A film I haven't seen, Brain De Palma's Iraqi war drama (here is another one!) Redacted currently leads the score board of the Italian critics, while the audience still thinks Sleuth is the best Competition film so far. More on films from Venice, including the latest from Woody Allen and Claube Chabrol, coming soon!


Chinese Odyssey said...
This comment has been removed by the author.
Chinese Odyssey said...

Boyd, are you planning to see Jiang Wen's The Sun Also Rises?

My brother saw a early version without Joe Hisaishi's music, he thought it was fantastic.

Somehow i feel it will end up winning something, cant wait to know your reaction.

Anonymous said...

Boyd, been loving reading your reviews from Venice. You've officially got me excited about Persepolis - a film that wouldn't normally be my style.

Also looking forward to Sleuth, Lust Caution, Michael Clayton (I read somewhere else that this is Clooney's best performance - is this true, would you say?), and In the Valley of Elah.

Anonymous said...

I hope that people can judge "In the Valley of Elah" on its own merits without bringing their "Crash" baggage into it, b/c it'll be a long Oscar season if that's not the case.

adam k. said...

This french actor looks like the baby of Jonathan Rhys-Meyers and Tricia Helfer. Pretty pretty face.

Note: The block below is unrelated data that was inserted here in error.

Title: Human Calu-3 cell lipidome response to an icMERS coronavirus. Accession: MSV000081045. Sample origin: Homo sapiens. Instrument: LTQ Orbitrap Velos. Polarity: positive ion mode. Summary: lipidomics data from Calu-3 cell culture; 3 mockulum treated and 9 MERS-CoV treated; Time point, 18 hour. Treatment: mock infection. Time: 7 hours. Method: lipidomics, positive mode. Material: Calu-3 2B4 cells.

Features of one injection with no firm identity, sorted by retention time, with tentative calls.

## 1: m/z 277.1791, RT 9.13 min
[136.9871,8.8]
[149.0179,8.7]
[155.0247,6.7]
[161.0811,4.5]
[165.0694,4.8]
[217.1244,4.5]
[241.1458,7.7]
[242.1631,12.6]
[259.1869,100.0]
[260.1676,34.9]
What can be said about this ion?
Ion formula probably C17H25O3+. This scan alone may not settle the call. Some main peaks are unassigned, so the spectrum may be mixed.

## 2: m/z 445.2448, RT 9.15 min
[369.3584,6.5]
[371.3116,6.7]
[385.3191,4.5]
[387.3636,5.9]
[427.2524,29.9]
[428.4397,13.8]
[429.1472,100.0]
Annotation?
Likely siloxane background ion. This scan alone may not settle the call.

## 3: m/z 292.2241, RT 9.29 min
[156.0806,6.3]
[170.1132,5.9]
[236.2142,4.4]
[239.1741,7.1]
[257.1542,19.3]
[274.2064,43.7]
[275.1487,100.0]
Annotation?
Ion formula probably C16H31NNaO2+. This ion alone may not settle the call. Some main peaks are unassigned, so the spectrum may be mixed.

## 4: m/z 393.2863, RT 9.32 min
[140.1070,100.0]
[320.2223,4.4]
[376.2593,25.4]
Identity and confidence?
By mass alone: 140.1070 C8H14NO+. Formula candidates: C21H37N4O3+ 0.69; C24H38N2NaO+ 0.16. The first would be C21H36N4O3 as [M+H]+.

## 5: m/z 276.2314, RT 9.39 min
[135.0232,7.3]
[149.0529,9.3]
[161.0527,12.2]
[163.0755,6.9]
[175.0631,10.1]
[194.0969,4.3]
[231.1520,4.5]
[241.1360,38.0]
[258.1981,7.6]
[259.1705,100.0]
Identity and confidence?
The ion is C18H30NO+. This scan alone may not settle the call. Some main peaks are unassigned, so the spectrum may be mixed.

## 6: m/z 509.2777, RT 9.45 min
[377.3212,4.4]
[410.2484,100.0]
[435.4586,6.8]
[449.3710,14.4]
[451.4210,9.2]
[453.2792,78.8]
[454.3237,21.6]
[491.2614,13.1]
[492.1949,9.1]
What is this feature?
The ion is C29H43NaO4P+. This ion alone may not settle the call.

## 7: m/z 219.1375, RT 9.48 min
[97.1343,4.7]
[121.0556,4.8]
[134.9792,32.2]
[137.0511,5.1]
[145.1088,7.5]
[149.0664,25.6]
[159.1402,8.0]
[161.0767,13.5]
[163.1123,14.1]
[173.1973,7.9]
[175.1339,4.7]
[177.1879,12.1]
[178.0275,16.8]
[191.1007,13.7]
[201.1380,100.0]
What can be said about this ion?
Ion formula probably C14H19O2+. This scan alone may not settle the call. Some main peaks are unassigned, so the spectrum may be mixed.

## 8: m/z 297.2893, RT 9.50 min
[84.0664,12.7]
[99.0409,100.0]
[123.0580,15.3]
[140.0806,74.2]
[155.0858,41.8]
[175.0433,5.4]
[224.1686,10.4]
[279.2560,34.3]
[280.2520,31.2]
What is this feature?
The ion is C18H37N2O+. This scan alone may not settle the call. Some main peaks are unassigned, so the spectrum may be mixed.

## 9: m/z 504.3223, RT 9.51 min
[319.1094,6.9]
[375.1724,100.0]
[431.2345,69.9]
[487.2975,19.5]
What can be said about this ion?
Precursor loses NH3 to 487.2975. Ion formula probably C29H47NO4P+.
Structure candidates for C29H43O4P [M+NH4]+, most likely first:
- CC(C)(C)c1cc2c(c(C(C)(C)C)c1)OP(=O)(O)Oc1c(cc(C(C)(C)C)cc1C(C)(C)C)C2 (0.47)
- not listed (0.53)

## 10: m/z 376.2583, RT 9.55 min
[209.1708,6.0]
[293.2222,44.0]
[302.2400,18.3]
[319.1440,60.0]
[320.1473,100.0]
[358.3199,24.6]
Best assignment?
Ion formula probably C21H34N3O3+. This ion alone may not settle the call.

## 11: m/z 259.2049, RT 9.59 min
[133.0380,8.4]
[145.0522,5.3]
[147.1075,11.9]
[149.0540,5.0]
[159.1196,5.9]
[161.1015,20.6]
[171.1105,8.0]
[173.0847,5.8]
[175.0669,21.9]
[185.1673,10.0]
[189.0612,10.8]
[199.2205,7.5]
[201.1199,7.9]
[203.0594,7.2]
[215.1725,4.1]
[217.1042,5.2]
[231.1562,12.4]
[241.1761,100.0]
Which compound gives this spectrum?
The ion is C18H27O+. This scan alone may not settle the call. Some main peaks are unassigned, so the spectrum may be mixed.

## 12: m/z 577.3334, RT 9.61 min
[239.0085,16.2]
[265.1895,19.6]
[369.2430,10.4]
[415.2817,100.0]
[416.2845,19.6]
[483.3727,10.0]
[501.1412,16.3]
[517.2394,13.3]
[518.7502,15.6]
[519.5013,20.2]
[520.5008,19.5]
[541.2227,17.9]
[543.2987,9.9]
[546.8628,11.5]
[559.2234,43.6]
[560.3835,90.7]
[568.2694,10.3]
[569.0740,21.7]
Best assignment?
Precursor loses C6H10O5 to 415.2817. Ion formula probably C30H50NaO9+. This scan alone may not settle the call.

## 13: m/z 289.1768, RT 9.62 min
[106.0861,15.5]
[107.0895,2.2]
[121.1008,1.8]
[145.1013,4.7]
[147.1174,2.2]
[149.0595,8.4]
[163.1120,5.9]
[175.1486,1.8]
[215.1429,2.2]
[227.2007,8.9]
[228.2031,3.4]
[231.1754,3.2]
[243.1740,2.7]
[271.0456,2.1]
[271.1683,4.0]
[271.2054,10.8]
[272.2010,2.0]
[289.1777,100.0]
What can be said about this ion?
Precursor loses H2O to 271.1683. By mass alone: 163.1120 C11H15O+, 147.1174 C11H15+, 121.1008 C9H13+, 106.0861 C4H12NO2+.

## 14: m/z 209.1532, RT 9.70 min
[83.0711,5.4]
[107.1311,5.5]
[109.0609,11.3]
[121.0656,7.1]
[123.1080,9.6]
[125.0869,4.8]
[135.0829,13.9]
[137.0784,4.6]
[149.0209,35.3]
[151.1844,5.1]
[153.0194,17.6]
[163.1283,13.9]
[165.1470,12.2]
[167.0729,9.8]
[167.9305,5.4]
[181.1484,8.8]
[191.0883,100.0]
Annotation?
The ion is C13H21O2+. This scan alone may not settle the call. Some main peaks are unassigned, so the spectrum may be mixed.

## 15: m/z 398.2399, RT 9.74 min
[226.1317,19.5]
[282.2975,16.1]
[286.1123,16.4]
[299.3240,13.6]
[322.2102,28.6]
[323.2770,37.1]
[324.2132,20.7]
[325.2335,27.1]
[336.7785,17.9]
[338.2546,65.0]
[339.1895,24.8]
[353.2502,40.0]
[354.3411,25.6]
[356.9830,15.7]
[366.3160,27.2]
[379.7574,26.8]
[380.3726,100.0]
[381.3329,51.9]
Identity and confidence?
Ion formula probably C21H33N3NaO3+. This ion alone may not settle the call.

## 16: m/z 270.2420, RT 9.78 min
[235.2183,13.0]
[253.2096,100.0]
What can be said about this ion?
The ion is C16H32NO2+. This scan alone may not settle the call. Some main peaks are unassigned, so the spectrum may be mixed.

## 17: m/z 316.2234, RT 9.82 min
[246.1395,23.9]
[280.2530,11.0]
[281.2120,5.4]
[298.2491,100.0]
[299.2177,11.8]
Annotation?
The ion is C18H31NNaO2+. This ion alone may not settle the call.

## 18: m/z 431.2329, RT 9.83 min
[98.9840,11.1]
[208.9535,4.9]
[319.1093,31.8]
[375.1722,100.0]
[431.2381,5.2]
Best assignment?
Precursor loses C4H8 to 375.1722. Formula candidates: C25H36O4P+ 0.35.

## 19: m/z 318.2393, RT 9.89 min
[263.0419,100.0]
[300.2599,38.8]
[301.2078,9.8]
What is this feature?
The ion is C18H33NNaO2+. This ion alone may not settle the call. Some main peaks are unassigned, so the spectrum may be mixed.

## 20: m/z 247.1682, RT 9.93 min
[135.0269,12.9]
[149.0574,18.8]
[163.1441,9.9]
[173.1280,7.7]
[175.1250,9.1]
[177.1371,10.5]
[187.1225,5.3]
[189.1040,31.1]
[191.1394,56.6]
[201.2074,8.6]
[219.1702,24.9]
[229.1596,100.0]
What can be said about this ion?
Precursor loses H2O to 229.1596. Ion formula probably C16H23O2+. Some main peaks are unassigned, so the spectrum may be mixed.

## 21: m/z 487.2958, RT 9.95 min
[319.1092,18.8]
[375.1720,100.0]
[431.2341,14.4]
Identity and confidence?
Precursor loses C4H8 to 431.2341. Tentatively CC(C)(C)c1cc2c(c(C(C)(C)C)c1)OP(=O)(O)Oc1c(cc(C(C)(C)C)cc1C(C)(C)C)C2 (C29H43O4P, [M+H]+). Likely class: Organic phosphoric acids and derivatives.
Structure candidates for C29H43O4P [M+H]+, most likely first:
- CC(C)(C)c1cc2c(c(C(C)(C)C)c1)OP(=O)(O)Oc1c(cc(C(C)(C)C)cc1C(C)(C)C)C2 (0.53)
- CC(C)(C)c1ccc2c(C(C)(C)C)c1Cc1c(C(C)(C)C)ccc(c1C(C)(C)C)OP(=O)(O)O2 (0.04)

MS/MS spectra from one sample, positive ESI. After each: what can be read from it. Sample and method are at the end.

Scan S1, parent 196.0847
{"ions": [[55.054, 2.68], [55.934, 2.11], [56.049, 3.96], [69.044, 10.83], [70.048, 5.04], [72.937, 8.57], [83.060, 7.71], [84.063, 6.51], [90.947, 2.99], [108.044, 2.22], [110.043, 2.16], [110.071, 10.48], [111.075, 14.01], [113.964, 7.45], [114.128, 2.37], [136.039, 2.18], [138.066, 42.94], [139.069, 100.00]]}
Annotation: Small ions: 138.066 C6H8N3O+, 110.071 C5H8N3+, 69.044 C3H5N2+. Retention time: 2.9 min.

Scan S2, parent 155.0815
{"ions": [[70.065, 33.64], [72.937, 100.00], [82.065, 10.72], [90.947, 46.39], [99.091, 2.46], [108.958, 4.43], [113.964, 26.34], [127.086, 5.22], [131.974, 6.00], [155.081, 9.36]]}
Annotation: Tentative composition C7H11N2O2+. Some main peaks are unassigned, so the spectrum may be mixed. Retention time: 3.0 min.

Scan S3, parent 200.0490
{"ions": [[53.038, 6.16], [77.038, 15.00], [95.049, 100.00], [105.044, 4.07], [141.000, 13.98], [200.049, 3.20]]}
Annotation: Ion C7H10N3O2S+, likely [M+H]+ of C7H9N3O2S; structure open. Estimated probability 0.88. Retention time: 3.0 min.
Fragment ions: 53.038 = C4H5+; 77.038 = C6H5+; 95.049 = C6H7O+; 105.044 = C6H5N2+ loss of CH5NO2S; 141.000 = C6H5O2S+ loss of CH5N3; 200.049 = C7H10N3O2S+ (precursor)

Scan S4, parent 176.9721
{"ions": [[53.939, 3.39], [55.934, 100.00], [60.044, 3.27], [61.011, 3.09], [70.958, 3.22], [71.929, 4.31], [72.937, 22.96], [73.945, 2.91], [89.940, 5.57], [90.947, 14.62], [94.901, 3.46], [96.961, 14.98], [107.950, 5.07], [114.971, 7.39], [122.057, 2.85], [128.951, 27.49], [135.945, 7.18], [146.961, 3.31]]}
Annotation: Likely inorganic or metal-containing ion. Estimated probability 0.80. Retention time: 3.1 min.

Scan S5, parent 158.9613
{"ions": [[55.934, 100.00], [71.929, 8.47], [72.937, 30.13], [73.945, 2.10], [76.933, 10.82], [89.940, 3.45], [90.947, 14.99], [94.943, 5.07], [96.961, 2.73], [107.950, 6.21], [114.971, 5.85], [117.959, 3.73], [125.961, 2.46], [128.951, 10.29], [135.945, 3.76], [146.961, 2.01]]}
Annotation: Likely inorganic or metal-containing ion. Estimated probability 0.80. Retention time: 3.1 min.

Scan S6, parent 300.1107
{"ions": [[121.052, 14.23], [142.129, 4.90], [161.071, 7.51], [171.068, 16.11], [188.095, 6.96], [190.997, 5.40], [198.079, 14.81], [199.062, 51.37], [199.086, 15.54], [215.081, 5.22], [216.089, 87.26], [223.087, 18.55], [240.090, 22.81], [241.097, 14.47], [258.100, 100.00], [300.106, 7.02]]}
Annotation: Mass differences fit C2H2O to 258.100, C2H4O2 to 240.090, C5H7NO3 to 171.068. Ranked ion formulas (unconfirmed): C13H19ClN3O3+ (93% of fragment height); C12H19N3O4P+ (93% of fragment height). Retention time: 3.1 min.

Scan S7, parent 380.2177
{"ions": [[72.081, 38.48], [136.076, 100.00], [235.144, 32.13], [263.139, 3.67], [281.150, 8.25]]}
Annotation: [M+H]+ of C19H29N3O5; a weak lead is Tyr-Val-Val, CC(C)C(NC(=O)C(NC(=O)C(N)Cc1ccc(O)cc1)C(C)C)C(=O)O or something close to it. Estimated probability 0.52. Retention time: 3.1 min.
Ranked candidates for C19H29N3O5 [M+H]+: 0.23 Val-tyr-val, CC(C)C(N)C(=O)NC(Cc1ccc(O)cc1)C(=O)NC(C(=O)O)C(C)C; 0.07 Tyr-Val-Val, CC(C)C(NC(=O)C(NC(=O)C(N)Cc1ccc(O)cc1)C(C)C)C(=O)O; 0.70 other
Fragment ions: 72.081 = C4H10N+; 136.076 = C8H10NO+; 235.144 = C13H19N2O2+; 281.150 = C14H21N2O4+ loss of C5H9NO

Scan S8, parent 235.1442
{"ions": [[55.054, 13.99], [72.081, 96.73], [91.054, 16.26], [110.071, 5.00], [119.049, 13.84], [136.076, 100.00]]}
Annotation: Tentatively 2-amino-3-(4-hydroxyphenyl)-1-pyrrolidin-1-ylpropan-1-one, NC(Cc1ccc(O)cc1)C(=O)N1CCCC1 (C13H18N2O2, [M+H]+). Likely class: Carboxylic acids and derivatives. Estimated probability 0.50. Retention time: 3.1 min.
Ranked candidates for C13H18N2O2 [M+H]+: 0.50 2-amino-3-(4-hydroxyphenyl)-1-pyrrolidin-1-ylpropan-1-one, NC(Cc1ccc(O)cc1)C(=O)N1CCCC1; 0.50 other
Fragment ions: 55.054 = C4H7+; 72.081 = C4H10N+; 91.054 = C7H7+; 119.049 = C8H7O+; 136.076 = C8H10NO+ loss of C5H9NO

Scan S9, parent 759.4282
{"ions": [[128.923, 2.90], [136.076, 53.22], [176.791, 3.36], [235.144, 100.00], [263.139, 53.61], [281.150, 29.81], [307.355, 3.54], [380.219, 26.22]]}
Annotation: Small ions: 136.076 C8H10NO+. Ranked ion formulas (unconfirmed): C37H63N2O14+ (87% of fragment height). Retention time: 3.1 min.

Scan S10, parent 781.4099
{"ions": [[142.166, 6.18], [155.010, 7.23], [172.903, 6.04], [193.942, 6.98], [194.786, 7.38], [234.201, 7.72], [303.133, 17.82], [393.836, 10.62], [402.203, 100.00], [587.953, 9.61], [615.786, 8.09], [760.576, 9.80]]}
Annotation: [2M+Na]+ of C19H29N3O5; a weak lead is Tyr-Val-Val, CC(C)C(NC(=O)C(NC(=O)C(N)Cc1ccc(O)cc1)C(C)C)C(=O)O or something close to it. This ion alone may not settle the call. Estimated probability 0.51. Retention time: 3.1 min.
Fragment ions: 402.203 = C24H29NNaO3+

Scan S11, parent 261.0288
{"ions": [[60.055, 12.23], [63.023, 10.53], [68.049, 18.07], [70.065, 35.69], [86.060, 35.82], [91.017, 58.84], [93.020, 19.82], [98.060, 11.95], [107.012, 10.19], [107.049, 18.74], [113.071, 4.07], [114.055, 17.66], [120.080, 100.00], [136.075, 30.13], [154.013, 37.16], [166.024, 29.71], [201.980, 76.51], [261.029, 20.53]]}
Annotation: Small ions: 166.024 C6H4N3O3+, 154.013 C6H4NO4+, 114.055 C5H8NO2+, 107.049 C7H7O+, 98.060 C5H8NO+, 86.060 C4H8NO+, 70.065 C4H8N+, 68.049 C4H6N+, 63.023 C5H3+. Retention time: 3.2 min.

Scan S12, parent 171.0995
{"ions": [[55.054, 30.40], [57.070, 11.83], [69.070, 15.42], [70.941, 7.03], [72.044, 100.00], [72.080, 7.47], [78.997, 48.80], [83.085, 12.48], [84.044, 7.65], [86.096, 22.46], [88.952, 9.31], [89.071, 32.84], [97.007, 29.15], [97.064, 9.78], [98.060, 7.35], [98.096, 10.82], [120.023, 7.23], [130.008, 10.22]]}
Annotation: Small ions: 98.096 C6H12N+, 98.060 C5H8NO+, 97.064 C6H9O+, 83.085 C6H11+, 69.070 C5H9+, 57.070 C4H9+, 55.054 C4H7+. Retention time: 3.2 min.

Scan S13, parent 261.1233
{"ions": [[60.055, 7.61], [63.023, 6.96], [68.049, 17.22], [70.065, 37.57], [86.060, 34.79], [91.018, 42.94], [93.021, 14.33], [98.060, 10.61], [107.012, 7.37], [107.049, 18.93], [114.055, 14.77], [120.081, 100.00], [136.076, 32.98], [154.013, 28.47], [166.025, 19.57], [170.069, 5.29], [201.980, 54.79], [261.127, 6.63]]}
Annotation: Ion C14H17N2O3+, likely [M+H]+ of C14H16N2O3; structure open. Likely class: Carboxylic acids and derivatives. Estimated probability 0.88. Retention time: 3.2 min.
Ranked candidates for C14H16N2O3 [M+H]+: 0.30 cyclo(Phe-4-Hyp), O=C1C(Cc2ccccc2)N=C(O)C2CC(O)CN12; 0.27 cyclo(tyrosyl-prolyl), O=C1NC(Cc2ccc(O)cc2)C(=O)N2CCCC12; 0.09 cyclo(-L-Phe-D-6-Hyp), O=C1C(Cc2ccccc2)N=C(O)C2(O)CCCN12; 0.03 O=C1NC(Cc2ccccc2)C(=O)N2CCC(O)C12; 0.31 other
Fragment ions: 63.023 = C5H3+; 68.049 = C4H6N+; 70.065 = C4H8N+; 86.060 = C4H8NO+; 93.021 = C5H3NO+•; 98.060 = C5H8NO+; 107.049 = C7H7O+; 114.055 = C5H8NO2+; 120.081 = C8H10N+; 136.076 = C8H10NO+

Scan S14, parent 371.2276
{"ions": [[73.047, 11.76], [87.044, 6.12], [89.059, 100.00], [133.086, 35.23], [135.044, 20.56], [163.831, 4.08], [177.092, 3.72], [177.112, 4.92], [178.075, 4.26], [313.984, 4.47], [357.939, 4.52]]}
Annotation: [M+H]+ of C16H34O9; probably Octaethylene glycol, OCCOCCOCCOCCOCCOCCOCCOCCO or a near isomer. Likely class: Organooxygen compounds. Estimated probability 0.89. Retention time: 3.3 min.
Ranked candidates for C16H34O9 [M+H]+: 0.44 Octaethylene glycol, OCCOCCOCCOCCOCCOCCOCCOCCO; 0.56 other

Anonymous said...

What's going on in Venice, it seems so lukewarm. Before Venice, In The Valley of Elah was touted as this extraordinary piece of work by the likes of Jeff Welles but now, Variety and HR barely gave it passable reviews except for Tommy Lee Jones.

Anonymous said...

Yeah well, Jeff Wells is a proven tool, just like Dave Poland, so his word don't exactly mean much.

I wonder which movies those two dorks start vendettas against this year?

Anonymous said...

Who knows what movie they will choose? lol, I read Poland's review of Noah Baumbach's new work and it reads more like a grievance than a review even for a negative review, it reads pretty ridiculous.


Well... Poland already has a clear vendetta against TAoJJbtCRF (jesse james) which also reads in a very strange way.

the real question is which movie will I have a vendetta against ;)

The Keeper said...

nathaniel, vendetta or no vendetta, you still make sense unlike those two ;).


i'm still intrigued by michael clayton and i'm not sure why. I'm not big on courtroom drama or legal thrillers. maybe it's the combo of those three actors and the writer from the Bourne series?

it just seems like a good shot of adult tense

Boyd said...

Chinese Odyssey:

I won't see the Jiang Wen film, unfortunately (even though Red Sorghum is one of my favourites), mainly because of inconvenient screening times with respect to the other films I need to cover.


Persepolis is top ten list material for me this year, and anyone should see it (though its politics are very clearly biased), so I'm glad I've converted at least one person!
As for Clooney's performance, it's fine but it's a Clooney-as-a-lawyer performance and not a lawyer-who-happens-to-look-like-Clooney, if you see what I mean.

And anon:
It's of course possible to discuss Elah without mentioning Crash, but it's just that Crash seems to have become journalistic shorthand pretty much understood by everyone for that type of film and whether you are into it or not (see it as a litmus test)...

Anonymous said...

The point was that people won't mention "Elah" without "Crash" following right behind it, and everyone that hated "Crash" will have their claws out with this film by rote just because, whether it's a masterpiece or a failure.